Thursday in Lent 5

“So too at the present time there is [among God’s people] a remnant, chosen by grace.  But if it is by grace, it is no longer on the basis of works, otherwise grace would no longer be grace.”  – Romans 11.5-6
There are any number of ways of interpreting scripture.  But I often find two approaches that always seem to bump up against each other.  One approach, a kind of historical-critical approach, is to try and understand what was going on in the passage at the time it was written, and then assume that because the passage comes from Holy Scripture, the truth you’ve uncovered is still in effect.  The other approach, a kind of “hear what the Spirit is saying” approach, is to try and understand what was going on in the passage at the time it was written, and then apply the truth you’ve uncovered to the present circumstances, perhaps in a new way.  The historical-critical approach would be like when Jesus says not one letter of the Law will be changed.  The “hear the Spirit” approach would be like when Peter had a vision that it was okay to eat unclean animals.
 
I never want to caricature any of my brothers and sisters in Christ, so I won’t pretend that any of us are 100% one way or the other.  But I have found it true that we tend toward one approach over the other.  This difference of approach is not unlike the way some of us interpret the Constitution more rigidly or more fluidly.
 
In my heart, I am a “hear the Spirit” guy.  Not all the time, by any means, but that’s where my heart is.  And so when I read chapters 9-11 of Romans, the heart of Paul’s letter and a part of our morning devotion today, I’m not reading it primarily to understand the Jews’ role in God’s salvation of the world.  That’s what Paul is working on, and I want to understand his argument, but that’s not what I’m really reading it for.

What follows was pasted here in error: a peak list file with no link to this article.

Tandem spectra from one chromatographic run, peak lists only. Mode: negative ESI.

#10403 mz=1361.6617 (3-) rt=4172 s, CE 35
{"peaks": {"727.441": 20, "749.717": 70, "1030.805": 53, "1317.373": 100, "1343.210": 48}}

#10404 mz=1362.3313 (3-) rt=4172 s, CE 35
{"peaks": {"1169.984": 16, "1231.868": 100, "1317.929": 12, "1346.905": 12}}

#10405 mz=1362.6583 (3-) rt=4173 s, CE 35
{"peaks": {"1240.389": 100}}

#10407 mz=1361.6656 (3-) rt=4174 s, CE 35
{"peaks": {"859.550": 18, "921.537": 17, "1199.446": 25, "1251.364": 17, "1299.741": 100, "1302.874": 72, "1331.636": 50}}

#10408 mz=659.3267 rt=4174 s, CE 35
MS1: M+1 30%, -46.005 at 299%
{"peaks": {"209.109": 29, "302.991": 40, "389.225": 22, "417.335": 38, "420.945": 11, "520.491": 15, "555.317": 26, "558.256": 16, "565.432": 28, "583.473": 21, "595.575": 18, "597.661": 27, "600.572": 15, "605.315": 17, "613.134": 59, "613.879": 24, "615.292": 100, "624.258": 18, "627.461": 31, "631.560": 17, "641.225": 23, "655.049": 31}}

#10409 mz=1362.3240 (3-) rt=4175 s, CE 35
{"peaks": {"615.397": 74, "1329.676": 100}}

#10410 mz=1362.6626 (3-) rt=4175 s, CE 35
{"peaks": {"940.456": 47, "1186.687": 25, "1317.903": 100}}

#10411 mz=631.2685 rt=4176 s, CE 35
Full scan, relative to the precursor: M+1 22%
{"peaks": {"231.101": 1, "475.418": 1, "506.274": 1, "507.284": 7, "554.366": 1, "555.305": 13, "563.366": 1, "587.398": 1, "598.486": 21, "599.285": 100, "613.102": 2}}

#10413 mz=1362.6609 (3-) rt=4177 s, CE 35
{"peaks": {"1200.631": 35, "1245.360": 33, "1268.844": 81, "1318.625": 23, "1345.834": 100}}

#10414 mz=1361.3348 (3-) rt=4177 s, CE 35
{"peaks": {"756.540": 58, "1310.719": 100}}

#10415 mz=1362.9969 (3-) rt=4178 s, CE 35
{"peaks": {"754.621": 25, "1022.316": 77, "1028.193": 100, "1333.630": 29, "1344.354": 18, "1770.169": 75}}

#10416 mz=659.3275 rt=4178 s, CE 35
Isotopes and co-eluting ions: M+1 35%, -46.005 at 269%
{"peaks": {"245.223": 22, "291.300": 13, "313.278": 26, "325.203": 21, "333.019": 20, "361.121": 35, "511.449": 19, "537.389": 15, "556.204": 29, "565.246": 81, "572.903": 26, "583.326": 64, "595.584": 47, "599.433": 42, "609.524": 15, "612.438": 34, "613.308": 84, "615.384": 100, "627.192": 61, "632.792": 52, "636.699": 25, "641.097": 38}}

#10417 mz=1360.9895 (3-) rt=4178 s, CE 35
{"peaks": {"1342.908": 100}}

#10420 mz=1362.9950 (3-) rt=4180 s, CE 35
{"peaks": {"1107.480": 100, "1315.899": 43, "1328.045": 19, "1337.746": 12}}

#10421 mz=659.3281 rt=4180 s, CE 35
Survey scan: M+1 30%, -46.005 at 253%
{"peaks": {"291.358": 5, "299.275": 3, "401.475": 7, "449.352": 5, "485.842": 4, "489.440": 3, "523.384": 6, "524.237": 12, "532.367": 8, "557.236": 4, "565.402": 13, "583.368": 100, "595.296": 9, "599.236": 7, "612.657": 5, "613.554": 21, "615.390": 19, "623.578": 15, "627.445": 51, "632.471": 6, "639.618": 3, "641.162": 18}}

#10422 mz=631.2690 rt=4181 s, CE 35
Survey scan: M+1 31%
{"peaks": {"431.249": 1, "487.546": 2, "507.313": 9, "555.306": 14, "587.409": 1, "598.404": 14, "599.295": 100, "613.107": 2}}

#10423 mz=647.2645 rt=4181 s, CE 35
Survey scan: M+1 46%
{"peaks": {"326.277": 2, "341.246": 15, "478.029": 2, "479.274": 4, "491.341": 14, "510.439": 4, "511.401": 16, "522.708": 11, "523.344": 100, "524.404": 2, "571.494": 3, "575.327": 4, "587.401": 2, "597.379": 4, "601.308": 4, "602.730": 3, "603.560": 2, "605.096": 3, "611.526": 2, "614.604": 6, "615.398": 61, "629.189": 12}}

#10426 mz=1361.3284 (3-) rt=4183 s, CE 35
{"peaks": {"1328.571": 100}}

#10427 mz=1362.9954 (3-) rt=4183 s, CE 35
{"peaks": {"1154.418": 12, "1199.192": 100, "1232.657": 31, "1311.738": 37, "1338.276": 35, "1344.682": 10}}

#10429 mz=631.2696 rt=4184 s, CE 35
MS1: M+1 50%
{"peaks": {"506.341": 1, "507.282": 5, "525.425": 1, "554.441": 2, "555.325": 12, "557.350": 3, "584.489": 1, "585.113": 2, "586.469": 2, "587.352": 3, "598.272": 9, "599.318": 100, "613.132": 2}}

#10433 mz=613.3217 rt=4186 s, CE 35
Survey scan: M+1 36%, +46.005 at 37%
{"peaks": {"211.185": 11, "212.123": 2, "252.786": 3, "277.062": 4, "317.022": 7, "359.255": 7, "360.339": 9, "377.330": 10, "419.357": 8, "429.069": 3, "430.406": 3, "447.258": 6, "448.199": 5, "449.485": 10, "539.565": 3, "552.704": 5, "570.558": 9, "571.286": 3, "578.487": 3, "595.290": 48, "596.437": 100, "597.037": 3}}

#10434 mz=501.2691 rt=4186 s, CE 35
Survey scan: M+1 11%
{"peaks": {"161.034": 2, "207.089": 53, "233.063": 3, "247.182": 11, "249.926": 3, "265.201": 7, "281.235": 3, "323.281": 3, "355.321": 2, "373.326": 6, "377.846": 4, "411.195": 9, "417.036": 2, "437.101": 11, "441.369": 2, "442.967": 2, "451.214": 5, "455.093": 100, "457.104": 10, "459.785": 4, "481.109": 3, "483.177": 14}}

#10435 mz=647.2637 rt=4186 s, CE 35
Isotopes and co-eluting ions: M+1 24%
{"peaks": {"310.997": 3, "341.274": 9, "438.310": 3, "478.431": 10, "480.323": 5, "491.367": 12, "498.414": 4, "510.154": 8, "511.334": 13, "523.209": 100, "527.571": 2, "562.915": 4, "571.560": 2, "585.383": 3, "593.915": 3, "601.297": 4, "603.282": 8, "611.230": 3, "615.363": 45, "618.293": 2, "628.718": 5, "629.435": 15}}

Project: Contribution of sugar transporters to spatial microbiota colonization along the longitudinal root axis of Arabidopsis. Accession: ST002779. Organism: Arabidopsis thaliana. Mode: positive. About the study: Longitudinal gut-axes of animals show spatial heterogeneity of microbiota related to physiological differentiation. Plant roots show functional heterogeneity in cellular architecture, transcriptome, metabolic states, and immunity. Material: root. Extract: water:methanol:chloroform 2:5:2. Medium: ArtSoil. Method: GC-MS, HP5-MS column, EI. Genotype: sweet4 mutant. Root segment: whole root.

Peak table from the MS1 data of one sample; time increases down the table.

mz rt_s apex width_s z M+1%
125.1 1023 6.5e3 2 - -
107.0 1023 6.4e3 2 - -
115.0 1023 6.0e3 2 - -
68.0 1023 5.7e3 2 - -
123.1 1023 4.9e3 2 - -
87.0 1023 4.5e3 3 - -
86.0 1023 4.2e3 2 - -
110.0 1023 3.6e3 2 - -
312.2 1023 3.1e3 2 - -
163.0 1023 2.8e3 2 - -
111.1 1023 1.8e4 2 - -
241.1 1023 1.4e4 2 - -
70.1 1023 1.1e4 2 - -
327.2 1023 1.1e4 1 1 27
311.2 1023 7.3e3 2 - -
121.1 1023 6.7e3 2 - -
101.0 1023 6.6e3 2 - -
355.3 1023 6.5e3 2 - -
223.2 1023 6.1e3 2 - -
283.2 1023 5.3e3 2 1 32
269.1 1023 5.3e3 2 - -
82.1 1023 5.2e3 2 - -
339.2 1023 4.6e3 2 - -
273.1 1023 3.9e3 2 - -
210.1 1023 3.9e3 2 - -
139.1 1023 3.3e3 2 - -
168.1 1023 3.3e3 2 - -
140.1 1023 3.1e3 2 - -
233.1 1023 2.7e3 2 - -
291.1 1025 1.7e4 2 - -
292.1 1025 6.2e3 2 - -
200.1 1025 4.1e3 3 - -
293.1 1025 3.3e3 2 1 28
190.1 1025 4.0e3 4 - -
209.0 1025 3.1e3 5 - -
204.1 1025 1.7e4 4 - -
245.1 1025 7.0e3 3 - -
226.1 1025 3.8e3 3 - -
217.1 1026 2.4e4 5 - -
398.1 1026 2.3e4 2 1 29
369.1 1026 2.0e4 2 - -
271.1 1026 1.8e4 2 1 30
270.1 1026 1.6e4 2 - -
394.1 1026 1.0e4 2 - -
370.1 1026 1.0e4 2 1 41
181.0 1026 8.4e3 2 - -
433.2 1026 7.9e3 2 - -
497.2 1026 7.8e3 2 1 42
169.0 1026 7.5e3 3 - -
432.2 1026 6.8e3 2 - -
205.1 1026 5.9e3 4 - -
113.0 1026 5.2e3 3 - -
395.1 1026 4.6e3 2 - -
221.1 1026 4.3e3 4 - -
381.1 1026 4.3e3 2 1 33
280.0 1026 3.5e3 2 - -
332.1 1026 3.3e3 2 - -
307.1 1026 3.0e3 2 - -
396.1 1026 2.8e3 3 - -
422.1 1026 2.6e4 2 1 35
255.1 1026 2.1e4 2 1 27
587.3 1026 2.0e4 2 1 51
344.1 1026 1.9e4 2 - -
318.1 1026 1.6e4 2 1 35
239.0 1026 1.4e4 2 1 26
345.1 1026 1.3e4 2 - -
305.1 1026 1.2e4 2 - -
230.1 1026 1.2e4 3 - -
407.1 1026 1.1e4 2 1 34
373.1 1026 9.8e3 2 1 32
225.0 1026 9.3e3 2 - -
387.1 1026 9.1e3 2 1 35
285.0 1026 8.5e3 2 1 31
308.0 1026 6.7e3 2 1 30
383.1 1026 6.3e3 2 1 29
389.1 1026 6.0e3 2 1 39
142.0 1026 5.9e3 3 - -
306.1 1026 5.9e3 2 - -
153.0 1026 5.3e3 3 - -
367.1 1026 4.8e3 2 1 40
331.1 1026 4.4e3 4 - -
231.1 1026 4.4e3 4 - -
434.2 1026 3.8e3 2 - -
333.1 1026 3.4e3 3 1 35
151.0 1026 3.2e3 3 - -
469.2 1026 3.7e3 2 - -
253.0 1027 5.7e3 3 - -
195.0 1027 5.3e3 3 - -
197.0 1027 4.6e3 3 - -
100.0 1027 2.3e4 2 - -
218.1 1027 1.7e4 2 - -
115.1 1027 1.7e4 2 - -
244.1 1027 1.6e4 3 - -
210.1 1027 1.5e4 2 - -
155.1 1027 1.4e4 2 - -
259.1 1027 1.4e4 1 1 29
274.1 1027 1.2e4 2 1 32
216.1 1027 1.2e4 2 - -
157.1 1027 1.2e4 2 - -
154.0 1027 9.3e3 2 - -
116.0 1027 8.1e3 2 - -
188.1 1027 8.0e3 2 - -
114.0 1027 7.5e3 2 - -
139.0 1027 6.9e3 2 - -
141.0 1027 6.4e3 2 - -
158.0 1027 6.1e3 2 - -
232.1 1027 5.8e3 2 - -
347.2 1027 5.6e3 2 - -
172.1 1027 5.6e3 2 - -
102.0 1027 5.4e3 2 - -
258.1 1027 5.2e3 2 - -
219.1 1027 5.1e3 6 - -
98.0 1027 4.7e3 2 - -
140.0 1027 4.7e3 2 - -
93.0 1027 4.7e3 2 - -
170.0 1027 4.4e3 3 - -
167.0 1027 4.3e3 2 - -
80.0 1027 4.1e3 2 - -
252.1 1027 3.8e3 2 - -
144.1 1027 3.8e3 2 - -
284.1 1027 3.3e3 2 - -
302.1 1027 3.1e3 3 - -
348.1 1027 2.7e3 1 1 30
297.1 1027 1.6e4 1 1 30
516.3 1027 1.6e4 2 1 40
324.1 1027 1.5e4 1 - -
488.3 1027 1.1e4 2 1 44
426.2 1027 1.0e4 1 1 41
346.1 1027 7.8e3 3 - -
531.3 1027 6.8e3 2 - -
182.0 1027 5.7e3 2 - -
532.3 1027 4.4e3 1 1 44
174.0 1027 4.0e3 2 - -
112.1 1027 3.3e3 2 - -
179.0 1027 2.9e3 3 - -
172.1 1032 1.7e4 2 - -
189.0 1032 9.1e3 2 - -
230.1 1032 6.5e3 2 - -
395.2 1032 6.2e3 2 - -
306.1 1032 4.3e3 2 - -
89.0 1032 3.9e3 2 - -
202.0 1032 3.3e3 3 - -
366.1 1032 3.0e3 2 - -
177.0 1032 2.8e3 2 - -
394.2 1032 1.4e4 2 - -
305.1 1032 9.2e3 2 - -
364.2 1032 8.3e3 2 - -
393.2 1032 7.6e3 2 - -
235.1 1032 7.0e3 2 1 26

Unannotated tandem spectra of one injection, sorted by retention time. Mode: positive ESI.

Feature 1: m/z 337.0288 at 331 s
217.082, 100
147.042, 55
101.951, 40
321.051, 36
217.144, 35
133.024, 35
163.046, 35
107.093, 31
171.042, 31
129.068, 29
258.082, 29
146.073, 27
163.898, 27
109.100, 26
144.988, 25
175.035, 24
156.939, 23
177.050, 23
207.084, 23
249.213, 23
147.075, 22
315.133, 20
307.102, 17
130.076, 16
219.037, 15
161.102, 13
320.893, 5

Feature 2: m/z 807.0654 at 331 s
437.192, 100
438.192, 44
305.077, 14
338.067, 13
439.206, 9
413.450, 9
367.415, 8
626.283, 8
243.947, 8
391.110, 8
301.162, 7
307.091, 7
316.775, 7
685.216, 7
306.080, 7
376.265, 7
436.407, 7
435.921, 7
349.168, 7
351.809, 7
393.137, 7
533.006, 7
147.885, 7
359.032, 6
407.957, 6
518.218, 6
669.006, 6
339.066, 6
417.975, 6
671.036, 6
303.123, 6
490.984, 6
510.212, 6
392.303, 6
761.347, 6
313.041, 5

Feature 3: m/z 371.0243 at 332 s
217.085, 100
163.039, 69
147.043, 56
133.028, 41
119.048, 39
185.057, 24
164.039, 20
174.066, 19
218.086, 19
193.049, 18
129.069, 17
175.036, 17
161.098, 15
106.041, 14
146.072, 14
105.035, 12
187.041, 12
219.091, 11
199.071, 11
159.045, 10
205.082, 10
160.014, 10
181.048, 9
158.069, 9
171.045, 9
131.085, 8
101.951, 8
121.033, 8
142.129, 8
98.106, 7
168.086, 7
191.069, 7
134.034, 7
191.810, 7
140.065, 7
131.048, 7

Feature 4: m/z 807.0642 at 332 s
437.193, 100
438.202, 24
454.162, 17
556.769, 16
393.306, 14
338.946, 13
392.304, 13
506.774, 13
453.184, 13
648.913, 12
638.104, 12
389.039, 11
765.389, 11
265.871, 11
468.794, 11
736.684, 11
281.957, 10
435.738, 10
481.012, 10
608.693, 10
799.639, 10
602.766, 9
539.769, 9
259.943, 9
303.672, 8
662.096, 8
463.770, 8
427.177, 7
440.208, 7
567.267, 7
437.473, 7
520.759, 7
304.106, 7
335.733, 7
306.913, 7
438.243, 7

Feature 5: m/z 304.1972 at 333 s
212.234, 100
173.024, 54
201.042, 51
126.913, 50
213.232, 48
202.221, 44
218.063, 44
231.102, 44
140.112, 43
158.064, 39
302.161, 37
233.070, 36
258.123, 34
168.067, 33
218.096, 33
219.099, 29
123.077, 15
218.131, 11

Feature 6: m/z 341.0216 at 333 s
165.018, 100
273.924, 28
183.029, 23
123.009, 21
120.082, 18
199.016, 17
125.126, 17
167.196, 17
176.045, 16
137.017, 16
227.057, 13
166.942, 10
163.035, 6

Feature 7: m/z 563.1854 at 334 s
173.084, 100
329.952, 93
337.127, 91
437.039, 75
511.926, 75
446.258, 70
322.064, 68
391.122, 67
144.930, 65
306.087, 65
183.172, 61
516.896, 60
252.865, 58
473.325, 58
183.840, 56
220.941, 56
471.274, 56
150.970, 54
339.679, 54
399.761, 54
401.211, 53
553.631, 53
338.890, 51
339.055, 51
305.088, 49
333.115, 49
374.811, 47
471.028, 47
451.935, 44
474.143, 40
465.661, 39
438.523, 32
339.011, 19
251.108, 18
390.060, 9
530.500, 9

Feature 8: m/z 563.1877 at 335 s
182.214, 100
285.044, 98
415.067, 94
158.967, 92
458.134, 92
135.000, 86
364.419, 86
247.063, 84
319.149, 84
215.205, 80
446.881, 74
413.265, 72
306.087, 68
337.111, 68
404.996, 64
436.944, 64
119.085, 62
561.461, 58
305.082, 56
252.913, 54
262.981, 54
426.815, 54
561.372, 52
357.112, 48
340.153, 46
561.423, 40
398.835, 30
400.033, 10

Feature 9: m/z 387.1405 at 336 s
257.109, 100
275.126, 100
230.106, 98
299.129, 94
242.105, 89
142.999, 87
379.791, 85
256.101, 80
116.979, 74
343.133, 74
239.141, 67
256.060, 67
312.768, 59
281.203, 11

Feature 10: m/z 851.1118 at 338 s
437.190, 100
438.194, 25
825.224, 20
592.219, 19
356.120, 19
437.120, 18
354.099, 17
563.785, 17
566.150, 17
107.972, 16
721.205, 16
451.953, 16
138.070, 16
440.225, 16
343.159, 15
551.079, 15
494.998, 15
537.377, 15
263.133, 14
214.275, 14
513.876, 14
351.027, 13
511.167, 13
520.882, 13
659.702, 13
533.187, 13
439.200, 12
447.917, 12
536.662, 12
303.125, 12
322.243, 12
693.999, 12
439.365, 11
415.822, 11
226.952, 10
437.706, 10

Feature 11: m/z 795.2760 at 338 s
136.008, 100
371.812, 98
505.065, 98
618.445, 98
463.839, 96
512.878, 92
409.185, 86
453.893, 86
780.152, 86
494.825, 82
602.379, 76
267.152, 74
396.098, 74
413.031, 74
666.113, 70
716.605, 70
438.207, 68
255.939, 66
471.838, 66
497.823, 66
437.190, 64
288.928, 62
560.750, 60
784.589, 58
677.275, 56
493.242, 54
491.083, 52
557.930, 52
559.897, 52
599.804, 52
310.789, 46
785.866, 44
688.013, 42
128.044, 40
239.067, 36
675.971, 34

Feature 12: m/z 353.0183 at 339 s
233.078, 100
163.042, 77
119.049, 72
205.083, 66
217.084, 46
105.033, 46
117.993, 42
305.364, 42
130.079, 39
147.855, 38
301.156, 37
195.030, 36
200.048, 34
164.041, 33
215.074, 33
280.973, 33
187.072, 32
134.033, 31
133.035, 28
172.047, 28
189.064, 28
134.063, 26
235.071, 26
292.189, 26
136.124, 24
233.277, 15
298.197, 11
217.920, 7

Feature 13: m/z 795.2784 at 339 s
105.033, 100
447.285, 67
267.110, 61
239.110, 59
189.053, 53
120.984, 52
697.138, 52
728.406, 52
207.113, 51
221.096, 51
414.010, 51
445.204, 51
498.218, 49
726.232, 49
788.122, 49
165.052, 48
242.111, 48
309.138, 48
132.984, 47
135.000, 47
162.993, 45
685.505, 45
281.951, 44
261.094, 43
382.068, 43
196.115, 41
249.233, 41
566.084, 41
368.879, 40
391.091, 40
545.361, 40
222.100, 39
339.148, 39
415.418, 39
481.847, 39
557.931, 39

I want to know what my role is in God’s salvation of the world.  And so, as fraught with danger as it may be, I’m really putting myself and mainstream Christianity in the role that Paul has placed the Jews.  For 2,000 years Christians have supposed to been about the work of spreading the good news and of living our lives in a way that is pleasing and faithful to God.  For 45 years, I have supposed to been about that, too.  And yet the world often doesn’t seem quite as transformed as I think it should be, and neither do I.
 
I ask myself, then, has God rejected Christians?  Has God rejected me?  Those questions seem relevant to me, as a non-Jew who isn’t living in Rome or in Jerusalem 2,000 years ago.  What I hear Paul saying is that through the stumbling of God’s people salvation has come to the Gentiles so as to make God’s people jealous.  What I take from Paul’s teaching is that maybe through my stumbling God is still bringing salvation to the world, and that perhaps I should pay attention.  Perhaps I might even become jealous when I see the glorious things God is doing for people all over the world who are not yet baptized, not yet believers in Christ.
 
Just as Paul articulates a critique of God’s people, so I can articulate my personal failings as a child of God and the failings of we in the Body of Christ.  But also thanks to Paul, I can holdonto the hope that my stumbling can’t and won’t stop God’s work in the world.  Thanks be to God!Peace,
 

Fr. Greg+